I got a glucose/ketone monitor a year or so ago and have verified that I have been in continuous ketosis with high-fat, modest protein, low carb. Ketone levels do indeed go down (indicating raised insulin) and blood sugar up with increased protein, but not until I eat quite a bit of protein. 60 grams of cheese, for example, increases ketones and does not affect blood sugar, so presumably there is no insulin release of significance.

  9. charles grashow
    What are your thoughts regarding high LDL-P?

    "Let’s get rid of the nonsense seen all over the internet that atherosclerosis is an inflammatory disease, not a cholesterol disease. That is baloney-with the reality being that it is both. One cannot have atherosclerosis without sterols, predominantly cholesterol being in the artery wall: No cholesterol in arteries – no atherosclerosis. Plenty of folks have no systemic vascular inflammation and have atherosclerotic plaque. However clinicians have no test that measures cholesterol within the plaque – it is measured in the plasma. It is assumed, that if total or LDL-C or non-HDL-C levels are elevated the odds are good that some of that cholesterol will find its way into the arteries, and for sure there, are many studies correlating those measurements with CHD risk. Yet, we have lots of patients with very low TC and LDL-C who get horrific atherosclerosis. We now recognize that the cholesterol usually gains arterial entry as a passenger inside of an apoB-containing lipoprotein (the vast majority of which are LDLs) and the primary factor driving LDL entry into the artery is particle number (LDL-P), not particle cholesterol content (LDL-C). Because the core lipid content of each and every LDL differs (how many cholesterol molecules it traffics) it takes different numbers of LDLs to traffic a given number of cholesterol molecules: the more depleted an LDL is of cholesterol, the more particles (LDL-P) it will take to carry a given cholesterol mass (LDL-C). The usual causes of cholesterol depleted particles are that the particles are small or they are TG-rich and thus have less room to carry cholesterol molecules. Who has small LDLs or TG-rich LDL's? – insulin resistant patients! After particle number endothelial integrity is certainly related to atherogenic particle entry: inflamed endothelia have inter-cellular gaps and express receptors that facilitate apoB-particle entry. So the worse scenario is to have both high apoB and an inflamed dysfunctional endothelium. Is it better to have no inflammation in the endothelium – of course! But make no mistake the driving force of atherogenesis is entry of apoB particles and that force is driven primarily by particle number not arterial wall inflammation: please see Ira Tabas, Kevin Jon Williams, Jan Borén. Subendothelial Lipoprotein Retention as the Initiating Process in Atherosclerosis Update and Therapeutic Implications Circulation. 2007;116:1832-44."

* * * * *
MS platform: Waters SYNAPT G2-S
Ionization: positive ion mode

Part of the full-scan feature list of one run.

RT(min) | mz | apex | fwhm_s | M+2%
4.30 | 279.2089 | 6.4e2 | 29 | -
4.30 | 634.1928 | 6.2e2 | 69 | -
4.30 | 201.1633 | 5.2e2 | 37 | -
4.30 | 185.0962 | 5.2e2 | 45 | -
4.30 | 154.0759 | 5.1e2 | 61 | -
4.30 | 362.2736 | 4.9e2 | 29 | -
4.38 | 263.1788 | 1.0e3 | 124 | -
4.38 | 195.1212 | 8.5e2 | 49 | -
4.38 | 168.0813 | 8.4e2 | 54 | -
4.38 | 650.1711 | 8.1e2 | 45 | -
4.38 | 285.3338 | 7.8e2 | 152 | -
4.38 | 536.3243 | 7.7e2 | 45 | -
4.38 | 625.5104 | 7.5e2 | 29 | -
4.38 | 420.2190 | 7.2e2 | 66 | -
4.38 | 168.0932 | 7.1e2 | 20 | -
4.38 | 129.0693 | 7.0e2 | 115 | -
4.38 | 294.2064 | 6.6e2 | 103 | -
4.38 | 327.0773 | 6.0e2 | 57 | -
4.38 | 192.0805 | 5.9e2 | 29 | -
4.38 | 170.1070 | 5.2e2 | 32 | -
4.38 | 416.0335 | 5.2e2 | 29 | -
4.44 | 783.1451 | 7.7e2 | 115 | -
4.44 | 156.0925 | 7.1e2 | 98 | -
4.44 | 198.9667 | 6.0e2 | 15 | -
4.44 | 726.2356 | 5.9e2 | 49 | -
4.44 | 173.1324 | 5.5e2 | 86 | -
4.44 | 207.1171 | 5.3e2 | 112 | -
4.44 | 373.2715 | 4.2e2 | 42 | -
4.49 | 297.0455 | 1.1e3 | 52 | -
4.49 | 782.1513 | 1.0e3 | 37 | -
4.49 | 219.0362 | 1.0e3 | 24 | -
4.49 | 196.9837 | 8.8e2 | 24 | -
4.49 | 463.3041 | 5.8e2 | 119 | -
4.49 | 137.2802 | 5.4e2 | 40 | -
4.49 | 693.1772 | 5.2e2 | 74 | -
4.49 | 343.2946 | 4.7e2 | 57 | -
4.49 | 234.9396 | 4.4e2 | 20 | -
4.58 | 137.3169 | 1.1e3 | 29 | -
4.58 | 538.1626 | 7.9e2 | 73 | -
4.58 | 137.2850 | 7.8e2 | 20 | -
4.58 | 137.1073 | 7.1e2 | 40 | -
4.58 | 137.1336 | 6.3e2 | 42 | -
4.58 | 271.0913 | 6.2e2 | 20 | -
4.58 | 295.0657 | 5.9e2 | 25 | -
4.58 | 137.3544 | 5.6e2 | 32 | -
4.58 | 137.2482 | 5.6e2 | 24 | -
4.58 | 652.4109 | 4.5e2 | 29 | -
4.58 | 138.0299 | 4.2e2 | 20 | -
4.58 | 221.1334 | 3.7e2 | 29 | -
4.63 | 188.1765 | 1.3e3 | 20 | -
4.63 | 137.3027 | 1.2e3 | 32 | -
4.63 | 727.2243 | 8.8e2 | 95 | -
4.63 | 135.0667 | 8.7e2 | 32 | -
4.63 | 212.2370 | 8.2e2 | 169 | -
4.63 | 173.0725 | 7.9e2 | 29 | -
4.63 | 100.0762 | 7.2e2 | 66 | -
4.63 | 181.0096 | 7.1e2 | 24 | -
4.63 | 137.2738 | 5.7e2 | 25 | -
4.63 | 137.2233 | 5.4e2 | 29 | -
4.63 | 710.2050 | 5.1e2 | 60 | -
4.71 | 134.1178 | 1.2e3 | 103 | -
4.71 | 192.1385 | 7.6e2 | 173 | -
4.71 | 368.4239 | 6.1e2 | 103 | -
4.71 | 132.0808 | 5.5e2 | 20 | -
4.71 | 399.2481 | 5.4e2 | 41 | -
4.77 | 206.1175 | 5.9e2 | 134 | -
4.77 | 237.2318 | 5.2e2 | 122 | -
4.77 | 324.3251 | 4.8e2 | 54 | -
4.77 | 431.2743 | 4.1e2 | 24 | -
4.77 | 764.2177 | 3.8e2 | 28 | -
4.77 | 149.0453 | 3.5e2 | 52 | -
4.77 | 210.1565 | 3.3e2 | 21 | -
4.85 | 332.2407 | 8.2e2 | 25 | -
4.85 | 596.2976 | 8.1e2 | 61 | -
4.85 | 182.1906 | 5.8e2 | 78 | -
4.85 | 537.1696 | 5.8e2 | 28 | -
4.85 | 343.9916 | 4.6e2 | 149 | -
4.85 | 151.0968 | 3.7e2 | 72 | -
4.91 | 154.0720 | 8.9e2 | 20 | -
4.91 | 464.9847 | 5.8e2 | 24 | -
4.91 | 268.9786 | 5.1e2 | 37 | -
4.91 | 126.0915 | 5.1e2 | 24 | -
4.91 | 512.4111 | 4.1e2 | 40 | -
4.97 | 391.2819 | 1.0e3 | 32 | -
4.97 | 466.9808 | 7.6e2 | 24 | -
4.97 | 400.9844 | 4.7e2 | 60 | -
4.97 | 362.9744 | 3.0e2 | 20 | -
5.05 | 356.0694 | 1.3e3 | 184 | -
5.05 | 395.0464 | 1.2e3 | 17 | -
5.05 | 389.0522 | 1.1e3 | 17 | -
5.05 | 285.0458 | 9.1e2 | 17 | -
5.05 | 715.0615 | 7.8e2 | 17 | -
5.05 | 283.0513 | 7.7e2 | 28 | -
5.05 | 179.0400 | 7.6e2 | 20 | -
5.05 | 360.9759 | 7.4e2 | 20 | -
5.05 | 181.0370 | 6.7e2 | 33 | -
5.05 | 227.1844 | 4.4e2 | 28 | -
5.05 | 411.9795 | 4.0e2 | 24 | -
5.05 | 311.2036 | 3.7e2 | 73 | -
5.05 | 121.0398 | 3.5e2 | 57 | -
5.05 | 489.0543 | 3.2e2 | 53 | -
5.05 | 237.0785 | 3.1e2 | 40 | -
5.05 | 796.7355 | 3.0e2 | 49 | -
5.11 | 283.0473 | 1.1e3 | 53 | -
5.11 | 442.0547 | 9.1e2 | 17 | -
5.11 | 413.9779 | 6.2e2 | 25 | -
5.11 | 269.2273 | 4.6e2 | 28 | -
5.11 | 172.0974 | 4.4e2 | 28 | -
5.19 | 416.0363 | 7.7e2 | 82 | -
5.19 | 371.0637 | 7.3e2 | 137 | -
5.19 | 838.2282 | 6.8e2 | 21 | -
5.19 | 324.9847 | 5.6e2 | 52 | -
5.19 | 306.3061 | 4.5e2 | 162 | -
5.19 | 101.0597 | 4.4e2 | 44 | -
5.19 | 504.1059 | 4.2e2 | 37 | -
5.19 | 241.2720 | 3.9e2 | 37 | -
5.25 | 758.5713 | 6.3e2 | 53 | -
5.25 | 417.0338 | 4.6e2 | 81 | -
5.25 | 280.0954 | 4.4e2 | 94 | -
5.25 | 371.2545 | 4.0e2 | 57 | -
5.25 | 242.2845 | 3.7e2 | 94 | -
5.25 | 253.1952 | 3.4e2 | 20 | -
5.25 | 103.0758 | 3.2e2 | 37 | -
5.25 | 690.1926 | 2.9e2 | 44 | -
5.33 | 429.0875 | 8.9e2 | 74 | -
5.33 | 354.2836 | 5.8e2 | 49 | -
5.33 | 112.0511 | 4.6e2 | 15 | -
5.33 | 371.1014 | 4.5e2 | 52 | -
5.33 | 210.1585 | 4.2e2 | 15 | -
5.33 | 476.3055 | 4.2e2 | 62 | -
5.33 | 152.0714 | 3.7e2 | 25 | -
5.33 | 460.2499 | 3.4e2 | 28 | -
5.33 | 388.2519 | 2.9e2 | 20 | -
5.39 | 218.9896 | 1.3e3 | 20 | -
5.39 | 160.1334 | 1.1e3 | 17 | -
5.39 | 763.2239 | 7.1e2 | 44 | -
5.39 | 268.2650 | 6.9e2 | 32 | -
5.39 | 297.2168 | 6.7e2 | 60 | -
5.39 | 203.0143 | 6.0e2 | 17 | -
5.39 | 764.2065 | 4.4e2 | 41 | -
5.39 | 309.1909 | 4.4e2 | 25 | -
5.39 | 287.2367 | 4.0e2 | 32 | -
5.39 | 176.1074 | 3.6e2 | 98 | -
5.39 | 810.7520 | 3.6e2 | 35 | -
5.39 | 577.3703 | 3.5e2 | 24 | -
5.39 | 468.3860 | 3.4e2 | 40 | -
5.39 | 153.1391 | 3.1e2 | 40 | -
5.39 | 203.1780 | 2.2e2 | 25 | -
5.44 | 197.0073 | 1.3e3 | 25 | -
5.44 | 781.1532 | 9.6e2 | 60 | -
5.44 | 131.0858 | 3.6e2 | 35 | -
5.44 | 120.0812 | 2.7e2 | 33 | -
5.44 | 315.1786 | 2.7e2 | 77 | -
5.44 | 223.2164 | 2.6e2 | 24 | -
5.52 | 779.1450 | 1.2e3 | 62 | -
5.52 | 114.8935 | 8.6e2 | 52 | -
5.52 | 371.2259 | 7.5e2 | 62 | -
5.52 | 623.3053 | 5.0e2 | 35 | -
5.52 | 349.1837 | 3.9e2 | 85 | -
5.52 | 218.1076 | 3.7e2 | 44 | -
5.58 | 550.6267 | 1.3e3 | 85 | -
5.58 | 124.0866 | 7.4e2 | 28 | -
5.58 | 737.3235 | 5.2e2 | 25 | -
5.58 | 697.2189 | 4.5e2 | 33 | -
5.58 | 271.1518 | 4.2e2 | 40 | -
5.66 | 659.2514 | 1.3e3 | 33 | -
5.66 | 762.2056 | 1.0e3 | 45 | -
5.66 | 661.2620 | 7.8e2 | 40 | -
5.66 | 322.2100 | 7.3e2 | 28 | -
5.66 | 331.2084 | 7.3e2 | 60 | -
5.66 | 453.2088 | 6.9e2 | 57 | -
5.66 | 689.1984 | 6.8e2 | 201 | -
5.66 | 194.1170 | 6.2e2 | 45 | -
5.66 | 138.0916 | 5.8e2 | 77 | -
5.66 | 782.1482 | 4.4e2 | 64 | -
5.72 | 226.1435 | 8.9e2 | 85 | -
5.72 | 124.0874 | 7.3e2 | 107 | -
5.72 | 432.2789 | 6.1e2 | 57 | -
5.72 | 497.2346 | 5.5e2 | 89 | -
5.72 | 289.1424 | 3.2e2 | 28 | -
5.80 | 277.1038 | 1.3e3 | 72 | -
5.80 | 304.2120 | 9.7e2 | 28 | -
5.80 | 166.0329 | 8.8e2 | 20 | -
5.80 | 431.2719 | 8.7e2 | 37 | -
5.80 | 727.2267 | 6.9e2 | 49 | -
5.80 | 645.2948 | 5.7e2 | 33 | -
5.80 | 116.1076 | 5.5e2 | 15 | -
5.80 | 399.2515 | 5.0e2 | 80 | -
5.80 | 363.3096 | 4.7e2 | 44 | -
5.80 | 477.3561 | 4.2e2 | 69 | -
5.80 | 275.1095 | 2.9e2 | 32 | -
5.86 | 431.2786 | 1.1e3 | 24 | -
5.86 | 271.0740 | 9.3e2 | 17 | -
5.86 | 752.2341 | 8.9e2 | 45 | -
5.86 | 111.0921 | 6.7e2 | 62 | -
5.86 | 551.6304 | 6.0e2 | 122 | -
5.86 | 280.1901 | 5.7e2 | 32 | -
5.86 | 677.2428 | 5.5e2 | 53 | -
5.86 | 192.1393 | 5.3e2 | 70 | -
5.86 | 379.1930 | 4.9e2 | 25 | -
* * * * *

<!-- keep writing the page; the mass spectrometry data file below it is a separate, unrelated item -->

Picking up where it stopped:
"So what conclusions do I have regarding patients on low-carb and paleo regimens who show the response of drastically aggravating LDL-C and LDL-P (apoB) together? Every trial, many of them quite large has associated those markers with atherogenesis and CV morbidity and mortality. But some folks are “outliers” and defy that rule. Could the low carb crowd be outliers and in them we can ignore LDL-C and LDL-P? The advocates of those diets say there is no study showing harm of elevated LDL-P and LDL-C in patients who have eliminated or drastically reduced their insulin resistance and inflammatory markers by low carbing. That is true, but what they want to ignore is, that there is no data anywhere that shows they are an exception. Their belief is that by reducing all other atherosclerotic risk factors and normalizing their arterial wall and endothelial biology that, apoB-containing lipoproteins, like LDL, cannot enter the arterial wall. Although LDL-C and LDL-P in plasma are high, none of the cholesterol content of the apoB-particles gains entry into the arterial wall. Is that plausible???? Sure! But is that also erroneous or wishful thinking? Sure? Does one want to bet their CV health or life on a plausible theory? Some do and some do not. Seems to me the first step is to do what this woman did: adjust the nutritional regimen. Now for those who want to live in a ketotic state – ketosis will not happen on this patients regimen, the options are then threefold – (1) stop repeating these measurements, keep your fingers crossed and go about life or (2) reduce saturated fat in the diet to whatever level does not cause cholesterogenesis or (3) start apoB-lowering therapy, specifically statins or statin/ezetimibe depending on absorption/synthesis markers. Sometimes options (2) and (3) are needed together. Statins are not only among the most effective drugs ever created (have saved more lives than anything but antibiotics and vaccines) but are also among the safest. I sometimes get a laugh out of those condemning drugs, especially statins, in favor of some therapy that has little outcome or safety evidence like supplements or various diets. Even diets may have adverse consequences!"